Thursday, 3 October 2013

Typhoon Usagi: No Problem for Hong Kong Data Centres

Even as weather forecasters and government officials were warning of a T-10 typhoon last month, data centre operators in Hong Kong were not panicking. They have been through these things before and they know the infrastructure and systems they've put in place can withstand just about anything the weather throws at them.

This latest storm was no exception. It proved to be a largely non-event for Hong Kong, despite the potential for wind gusts in excess of 130 mph. Areas east of Hong Kong were hardest hit by the typhoon.

It turns out that Hong Kong is one of the safest places to build a data centre according to the Cushman & Wakefield real estate firm. Despite a risk index of 16, the standards and regulations that exist for Hong Kong data centres ensure that they can withstand the most severe storms.

Here are the top five things Hong Kong data centres have going for them:

  • Redundancy – During the initial stages of design, data centre architects make a point to design and build multiple systems of redundancy.  This redundancy includes everything from multiple, independent power plants to double glazed windowpanes with anti-blast film.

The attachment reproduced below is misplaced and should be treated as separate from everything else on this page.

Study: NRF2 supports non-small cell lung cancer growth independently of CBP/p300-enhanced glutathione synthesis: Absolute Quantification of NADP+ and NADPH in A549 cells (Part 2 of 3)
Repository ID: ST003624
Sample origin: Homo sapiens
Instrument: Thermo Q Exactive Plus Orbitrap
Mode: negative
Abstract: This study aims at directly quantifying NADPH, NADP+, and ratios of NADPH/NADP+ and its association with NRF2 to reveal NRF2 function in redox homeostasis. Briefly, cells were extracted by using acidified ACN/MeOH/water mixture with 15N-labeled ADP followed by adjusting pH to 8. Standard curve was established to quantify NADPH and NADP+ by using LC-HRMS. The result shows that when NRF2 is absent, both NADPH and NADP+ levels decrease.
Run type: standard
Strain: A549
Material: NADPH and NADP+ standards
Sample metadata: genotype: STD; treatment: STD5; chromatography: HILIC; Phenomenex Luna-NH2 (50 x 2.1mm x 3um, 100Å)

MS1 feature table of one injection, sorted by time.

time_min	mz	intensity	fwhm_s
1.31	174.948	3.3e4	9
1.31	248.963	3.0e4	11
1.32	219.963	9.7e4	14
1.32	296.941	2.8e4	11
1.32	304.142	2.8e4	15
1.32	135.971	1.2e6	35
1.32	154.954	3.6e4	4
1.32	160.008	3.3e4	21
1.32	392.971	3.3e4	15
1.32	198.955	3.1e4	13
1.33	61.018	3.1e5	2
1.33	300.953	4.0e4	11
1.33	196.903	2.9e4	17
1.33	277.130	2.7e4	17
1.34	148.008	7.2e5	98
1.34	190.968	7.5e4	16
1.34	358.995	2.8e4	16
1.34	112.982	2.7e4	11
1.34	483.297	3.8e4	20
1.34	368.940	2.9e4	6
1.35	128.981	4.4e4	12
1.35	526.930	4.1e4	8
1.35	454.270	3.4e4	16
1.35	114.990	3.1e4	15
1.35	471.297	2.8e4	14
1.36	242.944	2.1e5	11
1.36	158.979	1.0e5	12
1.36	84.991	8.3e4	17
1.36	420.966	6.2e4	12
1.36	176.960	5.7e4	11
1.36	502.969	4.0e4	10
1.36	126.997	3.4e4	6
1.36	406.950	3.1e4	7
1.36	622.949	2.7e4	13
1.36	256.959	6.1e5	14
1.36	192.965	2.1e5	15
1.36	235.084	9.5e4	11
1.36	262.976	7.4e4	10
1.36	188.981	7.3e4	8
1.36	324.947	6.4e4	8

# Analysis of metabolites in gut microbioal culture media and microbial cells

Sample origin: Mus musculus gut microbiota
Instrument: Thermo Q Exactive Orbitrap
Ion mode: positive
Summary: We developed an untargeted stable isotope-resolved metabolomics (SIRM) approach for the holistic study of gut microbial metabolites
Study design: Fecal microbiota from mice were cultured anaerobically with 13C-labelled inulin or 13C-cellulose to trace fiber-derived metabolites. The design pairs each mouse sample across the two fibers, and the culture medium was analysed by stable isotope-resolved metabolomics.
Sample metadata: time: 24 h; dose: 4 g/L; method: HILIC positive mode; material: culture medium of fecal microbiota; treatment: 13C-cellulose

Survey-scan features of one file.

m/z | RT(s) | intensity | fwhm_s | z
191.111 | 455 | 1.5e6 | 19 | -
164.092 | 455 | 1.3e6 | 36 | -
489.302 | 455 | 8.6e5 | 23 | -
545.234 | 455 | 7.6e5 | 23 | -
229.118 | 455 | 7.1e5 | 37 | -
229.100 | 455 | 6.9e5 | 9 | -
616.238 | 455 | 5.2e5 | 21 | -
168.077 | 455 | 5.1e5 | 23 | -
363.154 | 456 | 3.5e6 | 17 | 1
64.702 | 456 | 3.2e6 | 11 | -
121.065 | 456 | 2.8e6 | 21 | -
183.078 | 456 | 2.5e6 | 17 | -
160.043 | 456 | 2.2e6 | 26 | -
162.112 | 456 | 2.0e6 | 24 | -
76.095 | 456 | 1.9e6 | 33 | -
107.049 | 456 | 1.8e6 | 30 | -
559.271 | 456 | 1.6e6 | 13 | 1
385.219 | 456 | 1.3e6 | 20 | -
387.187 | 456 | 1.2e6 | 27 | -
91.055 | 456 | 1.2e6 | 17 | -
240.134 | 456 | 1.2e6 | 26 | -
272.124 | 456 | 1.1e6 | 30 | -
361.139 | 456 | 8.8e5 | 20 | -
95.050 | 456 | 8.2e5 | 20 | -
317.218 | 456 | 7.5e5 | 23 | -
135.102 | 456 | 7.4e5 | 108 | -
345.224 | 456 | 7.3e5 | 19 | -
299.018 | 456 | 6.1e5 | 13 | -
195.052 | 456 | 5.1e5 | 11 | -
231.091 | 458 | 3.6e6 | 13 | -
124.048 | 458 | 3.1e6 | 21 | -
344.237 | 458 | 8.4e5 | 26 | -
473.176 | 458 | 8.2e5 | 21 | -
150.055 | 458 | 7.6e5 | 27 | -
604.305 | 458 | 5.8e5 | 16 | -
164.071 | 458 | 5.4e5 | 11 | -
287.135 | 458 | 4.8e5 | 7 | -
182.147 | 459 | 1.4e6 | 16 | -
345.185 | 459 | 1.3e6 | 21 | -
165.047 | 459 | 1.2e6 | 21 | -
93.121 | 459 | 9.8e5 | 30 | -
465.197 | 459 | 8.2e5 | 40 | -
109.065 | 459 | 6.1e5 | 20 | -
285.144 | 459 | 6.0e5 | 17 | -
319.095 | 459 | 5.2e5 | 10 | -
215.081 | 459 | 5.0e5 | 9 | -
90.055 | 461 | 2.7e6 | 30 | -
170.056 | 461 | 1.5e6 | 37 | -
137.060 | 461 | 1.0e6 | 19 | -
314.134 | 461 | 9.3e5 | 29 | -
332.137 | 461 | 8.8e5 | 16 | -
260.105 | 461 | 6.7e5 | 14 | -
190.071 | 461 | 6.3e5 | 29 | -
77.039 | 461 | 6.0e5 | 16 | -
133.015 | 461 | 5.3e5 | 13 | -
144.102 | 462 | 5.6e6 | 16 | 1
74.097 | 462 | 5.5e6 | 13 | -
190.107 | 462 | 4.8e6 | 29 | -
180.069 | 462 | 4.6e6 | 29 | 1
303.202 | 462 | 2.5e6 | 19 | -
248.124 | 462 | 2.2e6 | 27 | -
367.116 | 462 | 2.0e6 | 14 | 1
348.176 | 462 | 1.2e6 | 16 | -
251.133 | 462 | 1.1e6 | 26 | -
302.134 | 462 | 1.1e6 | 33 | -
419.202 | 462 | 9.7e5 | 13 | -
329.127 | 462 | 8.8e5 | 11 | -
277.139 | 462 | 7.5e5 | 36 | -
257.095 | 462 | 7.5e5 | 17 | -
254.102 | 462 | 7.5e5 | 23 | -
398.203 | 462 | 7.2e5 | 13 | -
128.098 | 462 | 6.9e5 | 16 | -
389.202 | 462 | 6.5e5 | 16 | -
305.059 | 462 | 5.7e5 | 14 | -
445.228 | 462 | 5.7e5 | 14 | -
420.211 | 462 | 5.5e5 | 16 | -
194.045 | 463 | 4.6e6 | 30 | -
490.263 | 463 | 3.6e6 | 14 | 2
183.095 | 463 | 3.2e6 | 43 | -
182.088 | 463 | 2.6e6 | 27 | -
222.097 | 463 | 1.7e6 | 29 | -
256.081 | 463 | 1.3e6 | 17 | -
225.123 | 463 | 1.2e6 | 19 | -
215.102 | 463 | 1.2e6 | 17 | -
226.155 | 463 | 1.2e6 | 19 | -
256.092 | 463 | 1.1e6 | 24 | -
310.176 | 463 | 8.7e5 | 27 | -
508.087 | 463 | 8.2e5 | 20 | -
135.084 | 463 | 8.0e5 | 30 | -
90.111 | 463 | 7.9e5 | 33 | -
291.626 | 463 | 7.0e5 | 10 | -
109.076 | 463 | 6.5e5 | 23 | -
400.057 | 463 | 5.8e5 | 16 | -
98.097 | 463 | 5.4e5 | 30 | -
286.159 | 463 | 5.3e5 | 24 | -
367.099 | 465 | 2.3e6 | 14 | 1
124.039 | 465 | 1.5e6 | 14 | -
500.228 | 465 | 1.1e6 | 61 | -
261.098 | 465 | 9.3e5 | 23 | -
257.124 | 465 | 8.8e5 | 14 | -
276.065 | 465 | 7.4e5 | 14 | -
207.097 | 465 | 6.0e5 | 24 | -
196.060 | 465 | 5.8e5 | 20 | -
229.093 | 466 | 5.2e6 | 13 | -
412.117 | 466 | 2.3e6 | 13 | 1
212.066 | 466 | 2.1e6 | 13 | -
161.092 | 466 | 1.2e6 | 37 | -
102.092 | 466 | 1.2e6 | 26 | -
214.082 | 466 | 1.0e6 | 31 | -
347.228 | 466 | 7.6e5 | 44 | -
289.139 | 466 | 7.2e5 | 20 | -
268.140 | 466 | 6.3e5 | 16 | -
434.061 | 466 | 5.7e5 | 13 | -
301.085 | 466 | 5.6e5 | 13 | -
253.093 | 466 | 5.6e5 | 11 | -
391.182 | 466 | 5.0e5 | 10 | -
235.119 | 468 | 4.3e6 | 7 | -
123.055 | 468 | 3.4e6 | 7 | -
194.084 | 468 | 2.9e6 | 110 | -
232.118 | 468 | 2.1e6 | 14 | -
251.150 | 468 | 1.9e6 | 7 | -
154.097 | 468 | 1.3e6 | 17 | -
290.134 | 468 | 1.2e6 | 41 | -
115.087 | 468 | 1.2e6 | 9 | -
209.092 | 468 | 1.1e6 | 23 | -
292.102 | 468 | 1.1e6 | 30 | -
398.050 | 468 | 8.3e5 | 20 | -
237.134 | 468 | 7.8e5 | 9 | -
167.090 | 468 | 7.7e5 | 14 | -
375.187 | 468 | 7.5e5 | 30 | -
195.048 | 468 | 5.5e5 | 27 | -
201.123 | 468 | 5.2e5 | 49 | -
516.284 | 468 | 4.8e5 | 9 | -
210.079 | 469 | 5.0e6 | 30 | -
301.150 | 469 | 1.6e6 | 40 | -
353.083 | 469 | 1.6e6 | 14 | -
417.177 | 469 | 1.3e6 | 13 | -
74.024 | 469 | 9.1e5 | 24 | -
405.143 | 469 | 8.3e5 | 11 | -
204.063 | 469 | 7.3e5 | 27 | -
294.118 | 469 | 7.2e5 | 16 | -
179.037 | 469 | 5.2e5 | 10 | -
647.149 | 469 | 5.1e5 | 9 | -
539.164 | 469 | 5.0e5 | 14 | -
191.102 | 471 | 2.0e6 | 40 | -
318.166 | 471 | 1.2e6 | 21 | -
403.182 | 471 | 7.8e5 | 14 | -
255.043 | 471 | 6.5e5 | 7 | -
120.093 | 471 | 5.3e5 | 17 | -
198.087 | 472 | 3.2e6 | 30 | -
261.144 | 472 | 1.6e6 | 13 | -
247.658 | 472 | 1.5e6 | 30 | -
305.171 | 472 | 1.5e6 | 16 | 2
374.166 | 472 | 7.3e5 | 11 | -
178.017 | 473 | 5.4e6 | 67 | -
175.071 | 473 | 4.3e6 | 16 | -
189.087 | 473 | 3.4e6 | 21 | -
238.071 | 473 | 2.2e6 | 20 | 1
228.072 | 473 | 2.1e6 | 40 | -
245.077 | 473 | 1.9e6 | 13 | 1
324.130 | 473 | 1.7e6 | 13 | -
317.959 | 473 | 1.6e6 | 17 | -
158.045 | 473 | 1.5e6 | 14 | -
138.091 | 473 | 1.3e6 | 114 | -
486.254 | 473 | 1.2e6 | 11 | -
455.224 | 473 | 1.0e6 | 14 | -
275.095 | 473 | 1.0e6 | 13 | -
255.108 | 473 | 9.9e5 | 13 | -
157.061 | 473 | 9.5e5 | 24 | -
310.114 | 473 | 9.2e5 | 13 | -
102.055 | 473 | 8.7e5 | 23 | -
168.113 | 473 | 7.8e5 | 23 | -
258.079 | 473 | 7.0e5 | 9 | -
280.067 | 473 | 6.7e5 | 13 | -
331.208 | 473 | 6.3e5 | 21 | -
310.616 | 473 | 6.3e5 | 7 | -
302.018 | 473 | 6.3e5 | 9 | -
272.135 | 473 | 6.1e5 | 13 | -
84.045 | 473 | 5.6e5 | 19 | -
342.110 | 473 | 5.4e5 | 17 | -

• Flood Control – The safest Hong Kong data centres employ a number of measures for flood control. They build on high ground, they raise the floors on which data centre hardware sits, and they build ‘white areas’ to act as a barrier between exterior walls and interior spaces. The entire space of the data centre is designed around flood control.

  • Planning – One thing Hong Kong does very well is plan for natural disasters.  As a standard rule of thumb, builders in that area of the world design and create structures able to withstand a worst-case, once-every-hundred-years scenario. By planning for the absolute worst, they are more than capable of handling the normal.

  • Preparation – In Hong Kong there is generally more than enough time to prepare before the onset of a typhoon. When people are hired for datacentre jobs for example, it is with the understanding they may be pulling some extra duties in the event of a storm.  Many data centres include living facilities and catering services in order to facilitate extra staff being brought in to work throughout the storm.

  • Training – Data centre employees also go through intense training in order to be ready for any storm scenario. Their training includes everything from protecting hardware to piling sandbags against doors and windows.  Data centre workers are like a well-trained army ready to answer any storm threat.


In the end, Typhoon Usagi proved to be nothing to worry about in Hong Kong.  Nevertheless, rest assured that any potential storms in the future are not likely to wipe out the region's data centres.  Buildings, hardware and personnel are all fortified against severe weather and other natural disasters.  To summarise:  that is why Hong Kong is considered one of the safest places in the world to put a new facility.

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